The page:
Caching for Analytic Computations
Humans repeat stuff. Caching helps.
Normal caching policies like LRU aren't well suited for analytic computations where both the cost of recomputation and the cost of storage routinely vary by one million or more. Consider the following computations
# Want this np.std(x) # tiny result, costly to recompute # Don't want this np.transpose(x) # huge result, cheap to recompute
Cachey tries to hold on to values that have the following characteristics
- Expensive to recompute (in seconds)
- Cheap to store (in bytes)
- Frequently used
- Recenty used
It accomplishes this by adding the following to each items score on each access
score += compute_time / num_bytes * (1 + eps) ** tick_time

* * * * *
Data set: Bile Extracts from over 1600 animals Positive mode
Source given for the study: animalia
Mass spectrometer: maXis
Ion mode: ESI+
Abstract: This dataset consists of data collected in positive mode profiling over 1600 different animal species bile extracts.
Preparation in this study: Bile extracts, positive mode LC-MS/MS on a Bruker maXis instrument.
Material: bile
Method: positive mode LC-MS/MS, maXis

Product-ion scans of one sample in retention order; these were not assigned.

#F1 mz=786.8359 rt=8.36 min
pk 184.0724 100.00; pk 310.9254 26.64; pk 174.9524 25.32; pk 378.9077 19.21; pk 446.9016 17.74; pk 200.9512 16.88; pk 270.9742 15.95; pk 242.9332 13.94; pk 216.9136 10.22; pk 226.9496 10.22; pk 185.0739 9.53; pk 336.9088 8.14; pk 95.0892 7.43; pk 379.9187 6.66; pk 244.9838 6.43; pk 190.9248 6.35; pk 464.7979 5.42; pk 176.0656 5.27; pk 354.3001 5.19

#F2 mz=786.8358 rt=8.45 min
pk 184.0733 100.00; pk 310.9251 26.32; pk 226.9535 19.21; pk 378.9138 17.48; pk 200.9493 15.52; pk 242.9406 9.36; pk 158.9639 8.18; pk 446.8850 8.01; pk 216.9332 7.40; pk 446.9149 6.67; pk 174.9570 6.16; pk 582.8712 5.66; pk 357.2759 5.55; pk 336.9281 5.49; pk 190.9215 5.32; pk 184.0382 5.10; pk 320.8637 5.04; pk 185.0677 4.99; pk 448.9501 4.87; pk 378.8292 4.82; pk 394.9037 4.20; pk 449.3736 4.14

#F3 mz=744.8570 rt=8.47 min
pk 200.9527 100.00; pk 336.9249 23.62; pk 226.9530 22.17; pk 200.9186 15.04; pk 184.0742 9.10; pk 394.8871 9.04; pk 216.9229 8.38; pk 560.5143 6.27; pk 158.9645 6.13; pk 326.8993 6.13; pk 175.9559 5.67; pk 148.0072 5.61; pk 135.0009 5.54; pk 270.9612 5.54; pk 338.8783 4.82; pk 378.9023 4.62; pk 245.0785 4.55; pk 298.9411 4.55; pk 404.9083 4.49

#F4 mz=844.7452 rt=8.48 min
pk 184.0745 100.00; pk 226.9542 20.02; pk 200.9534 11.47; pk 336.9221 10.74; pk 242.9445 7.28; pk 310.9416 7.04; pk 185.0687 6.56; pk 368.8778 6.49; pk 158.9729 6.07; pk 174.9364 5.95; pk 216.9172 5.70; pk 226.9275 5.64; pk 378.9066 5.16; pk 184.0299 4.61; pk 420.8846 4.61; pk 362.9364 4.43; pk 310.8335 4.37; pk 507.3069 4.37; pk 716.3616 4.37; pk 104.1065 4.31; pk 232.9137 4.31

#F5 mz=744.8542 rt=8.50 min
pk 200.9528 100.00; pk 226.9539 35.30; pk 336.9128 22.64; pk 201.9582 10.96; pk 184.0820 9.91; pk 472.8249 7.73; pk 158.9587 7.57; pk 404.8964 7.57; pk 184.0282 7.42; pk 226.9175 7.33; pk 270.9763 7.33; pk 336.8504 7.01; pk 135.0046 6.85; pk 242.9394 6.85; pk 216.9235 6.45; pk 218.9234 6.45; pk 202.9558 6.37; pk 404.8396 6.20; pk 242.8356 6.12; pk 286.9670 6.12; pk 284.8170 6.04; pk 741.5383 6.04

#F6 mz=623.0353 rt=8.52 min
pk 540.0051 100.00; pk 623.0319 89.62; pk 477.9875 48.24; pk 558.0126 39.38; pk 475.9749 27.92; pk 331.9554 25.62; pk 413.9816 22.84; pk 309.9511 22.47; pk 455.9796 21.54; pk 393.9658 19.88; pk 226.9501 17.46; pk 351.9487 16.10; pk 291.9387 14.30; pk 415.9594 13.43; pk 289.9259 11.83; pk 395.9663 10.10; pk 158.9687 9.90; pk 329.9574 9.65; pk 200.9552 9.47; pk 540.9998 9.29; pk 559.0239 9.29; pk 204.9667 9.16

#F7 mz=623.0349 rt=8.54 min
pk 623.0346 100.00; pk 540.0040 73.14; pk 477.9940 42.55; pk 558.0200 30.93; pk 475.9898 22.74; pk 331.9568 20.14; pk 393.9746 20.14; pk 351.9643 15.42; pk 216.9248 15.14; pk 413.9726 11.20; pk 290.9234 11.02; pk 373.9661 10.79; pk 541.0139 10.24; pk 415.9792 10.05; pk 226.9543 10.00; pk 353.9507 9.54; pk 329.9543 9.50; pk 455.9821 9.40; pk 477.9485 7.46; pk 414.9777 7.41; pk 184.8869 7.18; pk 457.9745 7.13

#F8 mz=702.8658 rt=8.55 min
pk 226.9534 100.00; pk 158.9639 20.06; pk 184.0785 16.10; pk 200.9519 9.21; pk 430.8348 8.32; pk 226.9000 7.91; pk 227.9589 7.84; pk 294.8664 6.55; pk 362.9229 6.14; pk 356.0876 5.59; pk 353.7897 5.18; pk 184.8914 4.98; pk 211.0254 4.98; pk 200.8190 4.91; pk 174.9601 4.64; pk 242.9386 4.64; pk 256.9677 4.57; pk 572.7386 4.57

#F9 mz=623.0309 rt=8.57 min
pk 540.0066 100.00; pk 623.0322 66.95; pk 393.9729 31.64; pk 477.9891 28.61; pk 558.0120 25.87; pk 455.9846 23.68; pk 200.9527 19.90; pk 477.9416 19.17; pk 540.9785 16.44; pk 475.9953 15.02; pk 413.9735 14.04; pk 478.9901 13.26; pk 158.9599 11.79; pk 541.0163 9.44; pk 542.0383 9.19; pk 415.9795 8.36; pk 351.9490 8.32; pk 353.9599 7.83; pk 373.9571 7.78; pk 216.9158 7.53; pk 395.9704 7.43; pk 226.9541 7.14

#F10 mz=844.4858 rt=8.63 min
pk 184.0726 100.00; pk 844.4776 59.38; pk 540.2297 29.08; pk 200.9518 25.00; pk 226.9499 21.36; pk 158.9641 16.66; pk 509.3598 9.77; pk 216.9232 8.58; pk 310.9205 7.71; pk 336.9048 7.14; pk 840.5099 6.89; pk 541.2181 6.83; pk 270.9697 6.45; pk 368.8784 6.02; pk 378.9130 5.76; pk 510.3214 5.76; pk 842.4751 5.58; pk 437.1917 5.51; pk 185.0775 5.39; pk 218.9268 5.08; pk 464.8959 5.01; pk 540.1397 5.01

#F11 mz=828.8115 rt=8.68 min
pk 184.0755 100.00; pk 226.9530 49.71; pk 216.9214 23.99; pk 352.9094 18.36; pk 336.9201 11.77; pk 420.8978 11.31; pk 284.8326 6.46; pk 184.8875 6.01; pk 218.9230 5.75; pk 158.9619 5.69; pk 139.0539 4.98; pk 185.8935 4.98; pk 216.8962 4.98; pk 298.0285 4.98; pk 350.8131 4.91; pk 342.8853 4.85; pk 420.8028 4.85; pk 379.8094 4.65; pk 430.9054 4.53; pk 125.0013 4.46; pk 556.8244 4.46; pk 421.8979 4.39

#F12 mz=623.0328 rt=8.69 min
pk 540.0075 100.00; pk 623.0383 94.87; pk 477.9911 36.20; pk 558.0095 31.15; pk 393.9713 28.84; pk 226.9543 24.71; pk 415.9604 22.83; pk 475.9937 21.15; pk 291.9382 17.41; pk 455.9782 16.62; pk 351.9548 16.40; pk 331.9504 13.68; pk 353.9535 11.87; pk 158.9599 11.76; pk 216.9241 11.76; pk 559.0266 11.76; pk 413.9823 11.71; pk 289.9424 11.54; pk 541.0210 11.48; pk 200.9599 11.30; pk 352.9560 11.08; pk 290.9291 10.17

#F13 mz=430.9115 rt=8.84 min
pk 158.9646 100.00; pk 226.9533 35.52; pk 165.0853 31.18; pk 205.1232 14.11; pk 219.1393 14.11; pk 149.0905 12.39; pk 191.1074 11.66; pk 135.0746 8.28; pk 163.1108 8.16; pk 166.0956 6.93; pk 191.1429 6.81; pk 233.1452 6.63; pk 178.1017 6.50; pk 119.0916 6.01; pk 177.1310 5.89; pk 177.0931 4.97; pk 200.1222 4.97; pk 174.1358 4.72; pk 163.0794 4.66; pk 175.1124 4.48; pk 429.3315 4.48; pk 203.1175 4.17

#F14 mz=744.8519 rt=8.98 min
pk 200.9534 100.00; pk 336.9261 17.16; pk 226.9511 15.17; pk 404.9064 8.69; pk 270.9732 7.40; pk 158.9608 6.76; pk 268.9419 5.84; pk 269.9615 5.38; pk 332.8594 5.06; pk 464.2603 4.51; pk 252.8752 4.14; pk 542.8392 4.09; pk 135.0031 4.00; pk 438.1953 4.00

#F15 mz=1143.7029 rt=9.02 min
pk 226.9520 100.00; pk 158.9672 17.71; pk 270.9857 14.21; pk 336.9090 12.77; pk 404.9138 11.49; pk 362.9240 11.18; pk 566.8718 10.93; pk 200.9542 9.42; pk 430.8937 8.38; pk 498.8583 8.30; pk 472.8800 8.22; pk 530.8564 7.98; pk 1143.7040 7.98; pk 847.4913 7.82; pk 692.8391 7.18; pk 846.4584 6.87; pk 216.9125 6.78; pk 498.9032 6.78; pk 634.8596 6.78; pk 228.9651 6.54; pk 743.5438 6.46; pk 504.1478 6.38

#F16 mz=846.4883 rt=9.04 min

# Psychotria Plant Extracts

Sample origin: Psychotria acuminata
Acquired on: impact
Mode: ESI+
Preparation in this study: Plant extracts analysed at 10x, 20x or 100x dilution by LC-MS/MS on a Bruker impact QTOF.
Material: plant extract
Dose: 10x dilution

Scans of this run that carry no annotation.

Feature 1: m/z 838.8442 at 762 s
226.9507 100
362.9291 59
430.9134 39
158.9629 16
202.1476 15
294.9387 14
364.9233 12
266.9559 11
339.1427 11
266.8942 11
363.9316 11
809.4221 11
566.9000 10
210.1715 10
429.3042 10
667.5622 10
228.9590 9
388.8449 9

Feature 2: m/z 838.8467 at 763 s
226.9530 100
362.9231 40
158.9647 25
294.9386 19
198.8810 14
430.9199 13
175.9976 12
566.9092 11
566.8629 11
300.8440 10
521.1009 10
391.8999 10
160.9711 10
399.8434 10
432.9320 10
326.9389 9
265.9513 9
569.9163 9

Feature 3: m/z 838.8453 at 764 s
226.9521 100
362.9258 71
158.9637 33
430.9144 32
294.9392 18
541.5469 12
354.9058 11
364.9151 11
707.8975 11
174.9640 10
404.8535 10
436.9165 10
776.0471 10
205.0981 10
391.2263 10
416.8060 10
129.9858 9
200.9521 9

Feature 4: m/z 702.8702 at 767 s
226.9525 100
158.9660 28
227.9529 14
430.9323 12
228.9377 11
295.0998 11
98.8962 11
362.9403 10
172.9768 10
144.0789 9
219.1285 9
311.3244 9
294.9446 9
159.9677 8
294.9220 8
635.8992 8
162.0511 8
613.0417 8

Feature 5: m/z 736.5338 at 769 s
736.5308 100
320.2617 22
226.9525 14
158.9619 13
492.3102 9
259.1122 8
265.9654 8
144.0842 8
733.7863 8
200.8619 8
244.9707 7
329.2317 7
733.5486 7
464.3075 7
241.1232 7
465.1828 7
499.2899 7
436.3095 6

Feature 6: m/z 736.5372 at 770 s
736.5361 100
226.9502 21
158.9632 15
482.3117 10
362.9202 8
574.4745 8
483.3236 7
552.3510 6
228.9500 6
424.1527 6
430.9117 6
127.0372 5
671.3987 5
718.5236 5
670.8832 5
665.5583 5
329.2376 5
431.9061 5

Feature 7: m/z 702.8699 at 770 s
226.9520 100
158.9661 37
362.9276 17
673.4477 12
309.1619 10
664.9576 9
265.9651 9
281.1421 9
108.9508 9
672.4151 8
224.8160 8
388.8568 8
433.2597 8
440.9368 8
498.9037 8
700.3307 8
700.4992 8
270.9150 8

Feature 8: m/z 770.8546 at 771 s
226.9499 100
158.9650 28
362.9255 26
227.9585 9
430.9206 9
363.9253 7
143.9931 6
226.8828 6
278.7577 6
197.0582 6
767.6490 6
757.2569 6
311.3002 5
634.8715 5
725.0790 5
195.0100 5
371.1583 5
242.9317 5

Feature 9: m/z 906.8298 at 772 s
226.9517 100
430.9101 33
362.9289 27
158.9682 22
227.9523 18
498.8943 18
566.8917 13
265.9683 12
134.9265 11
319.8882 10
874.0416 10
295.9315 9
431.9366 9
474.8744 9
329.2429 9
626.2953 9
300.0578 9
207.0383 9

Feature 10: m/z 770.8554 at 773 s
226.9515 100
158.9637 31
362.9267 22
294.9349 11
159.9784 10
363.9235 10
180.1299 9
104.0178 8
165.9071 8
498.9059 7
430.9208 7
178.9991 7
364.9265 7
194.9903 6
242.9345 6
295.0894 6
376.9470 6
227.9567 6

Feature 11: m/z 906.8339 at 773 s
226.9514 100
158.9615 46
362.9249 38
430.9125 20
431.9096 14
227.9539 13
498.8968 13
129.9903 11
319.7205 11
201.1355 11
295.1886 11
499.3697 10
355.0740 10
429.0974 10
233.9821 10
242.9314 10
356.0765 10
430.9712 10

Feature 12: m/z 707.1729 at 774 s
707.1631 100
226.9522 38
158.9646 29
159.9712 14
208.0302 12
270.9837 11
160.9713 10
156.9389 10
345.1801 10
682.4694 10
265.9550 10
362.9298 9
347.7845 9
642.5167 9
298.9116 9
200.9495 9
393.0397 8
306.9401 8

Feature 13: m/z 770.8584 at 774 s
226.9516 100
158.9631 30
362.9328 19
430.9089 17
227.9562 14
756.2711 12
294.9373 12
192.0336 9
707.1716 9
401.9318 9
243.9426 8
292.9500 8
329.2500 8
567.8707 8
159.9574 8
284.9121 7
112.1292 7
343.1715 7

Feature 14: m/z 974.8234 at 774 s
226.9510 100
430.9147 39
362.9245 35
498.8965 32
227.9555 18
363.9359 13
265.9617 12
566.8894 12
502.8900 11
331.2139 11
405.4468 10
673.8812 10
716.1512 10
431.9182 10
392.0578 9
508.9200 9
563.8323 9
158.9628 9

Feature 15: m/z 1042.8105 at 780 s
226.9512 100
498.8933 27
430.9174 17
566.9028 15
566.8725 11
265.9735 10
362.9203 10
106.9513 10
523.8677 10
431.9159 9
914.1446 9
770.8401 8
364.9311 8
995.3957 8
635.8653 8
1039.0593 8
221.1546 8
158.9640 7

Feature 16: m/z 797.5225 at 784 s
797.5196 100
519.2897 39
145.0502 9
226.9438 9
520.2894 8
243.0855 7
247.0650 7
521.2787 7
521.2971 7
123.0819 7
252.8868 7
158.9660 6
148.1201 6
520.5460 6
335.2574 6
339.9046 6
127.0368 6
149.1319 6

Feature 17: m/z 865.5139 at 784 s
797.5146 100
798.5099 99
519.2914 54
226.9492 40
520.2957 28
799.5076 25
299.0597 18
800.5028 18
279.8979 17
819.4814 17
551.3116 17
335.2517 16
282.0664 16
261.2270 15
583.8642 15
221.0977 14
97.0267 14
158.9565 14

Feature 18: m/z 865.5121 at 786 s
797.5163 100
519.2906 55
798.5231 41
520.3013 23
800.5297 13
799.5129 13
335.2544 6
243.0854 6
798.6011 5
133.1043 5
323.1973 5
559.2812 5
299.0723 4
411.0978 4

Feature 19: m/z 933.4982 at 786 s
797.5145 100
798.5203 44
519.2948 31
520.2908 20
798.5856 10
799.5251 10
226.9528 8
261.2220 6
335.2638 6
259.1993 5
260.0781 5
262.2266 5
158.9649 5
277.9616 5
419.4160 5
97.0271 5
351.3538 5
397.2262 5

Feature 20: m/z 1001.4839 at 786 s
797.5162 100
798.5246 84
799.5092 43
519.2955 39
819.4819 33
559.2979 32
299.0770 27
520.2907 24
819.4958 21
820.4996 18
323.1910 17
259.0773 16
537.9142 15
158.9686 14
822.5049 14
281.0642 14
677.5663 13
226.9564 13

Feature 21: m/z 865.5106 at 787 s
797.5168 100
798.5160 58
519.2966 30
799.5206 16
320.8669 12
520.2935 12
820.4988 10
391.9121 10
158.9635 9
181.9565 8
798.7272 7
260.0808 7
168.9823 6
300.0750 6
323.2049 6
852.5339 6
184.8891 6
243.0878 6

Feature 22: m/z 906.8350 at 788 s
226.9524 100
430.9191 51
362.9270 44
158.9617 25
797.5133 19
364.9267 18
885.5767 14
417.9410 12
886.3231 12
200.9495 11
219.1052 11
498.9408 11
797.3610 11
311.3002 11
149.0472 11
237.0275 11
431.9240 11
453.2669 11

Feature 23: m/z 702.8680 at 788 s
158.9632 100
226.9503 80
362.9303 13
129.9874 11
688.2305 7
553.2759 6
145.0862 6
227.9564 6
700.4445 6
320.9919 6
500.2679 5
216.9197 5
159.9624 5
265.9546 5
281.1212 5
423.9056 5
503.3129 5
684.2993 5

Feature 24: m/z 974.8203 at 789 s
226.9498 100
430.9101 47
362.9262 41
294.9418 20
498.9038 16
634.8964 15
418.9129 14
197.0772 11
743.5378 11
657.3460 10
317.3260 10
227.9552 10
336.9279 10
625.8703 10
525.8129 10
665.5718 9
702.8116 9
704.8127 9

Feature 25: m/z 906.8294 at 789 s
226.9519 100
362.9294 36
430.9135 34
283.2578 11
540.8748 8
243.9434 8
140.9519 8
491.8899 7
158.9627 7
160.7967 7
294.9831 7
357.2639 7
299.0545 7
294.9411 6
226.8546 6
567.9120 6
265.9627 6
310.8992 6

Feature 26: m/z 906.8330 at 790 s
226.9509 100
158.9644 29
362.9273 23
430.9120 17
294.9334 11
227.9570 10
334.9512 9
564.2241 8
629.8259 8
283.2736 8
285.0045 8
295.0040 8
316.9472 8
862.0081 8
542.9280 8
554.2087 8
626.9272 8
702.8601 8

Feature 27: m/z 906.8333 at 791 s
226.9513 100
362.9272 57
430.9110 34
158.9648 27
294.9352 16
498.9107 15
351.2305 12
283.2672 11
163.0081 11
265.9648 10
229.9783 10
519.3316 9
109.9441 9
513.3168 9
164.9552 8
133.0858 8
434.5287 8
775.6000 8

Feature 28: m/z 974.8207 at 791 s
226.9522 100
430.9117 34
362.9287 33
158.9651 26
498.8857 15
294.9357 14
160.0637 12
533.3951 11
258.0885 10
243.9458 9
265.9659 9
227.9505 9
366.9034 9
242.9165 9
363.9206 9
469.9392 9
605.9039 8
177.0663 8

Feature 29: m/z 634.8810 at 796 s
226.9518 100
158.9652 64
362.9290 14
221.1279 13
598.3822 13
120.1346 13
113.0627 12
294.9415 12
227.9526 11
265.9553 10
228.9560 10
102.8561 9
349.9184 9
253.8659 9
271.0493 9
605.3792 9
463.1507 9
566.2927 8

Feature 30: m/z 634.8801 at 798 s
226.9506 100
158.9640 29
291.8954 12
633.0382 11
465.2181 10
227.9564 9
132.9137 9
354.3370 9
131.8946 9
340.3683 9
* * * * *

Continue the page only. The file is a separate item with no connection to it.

For some small value of epsilon (which determines the memory halflife.) This has units of inverse bandwidth, has exponential decay of old results and roughly linear amplification of repeated results.
>>> from cachey import Cache >>> c = Cache(1e9, 1) # 1 GB, cut off anything with cost 1 or less >>> c.put('x', 'some value', cost=3) >>> c.put('y', 'other value', cost=2) >>> c.get('x') 'some value'
This also has a
>>> memo_f = c.memoize(f)
Cachey is new and not robust.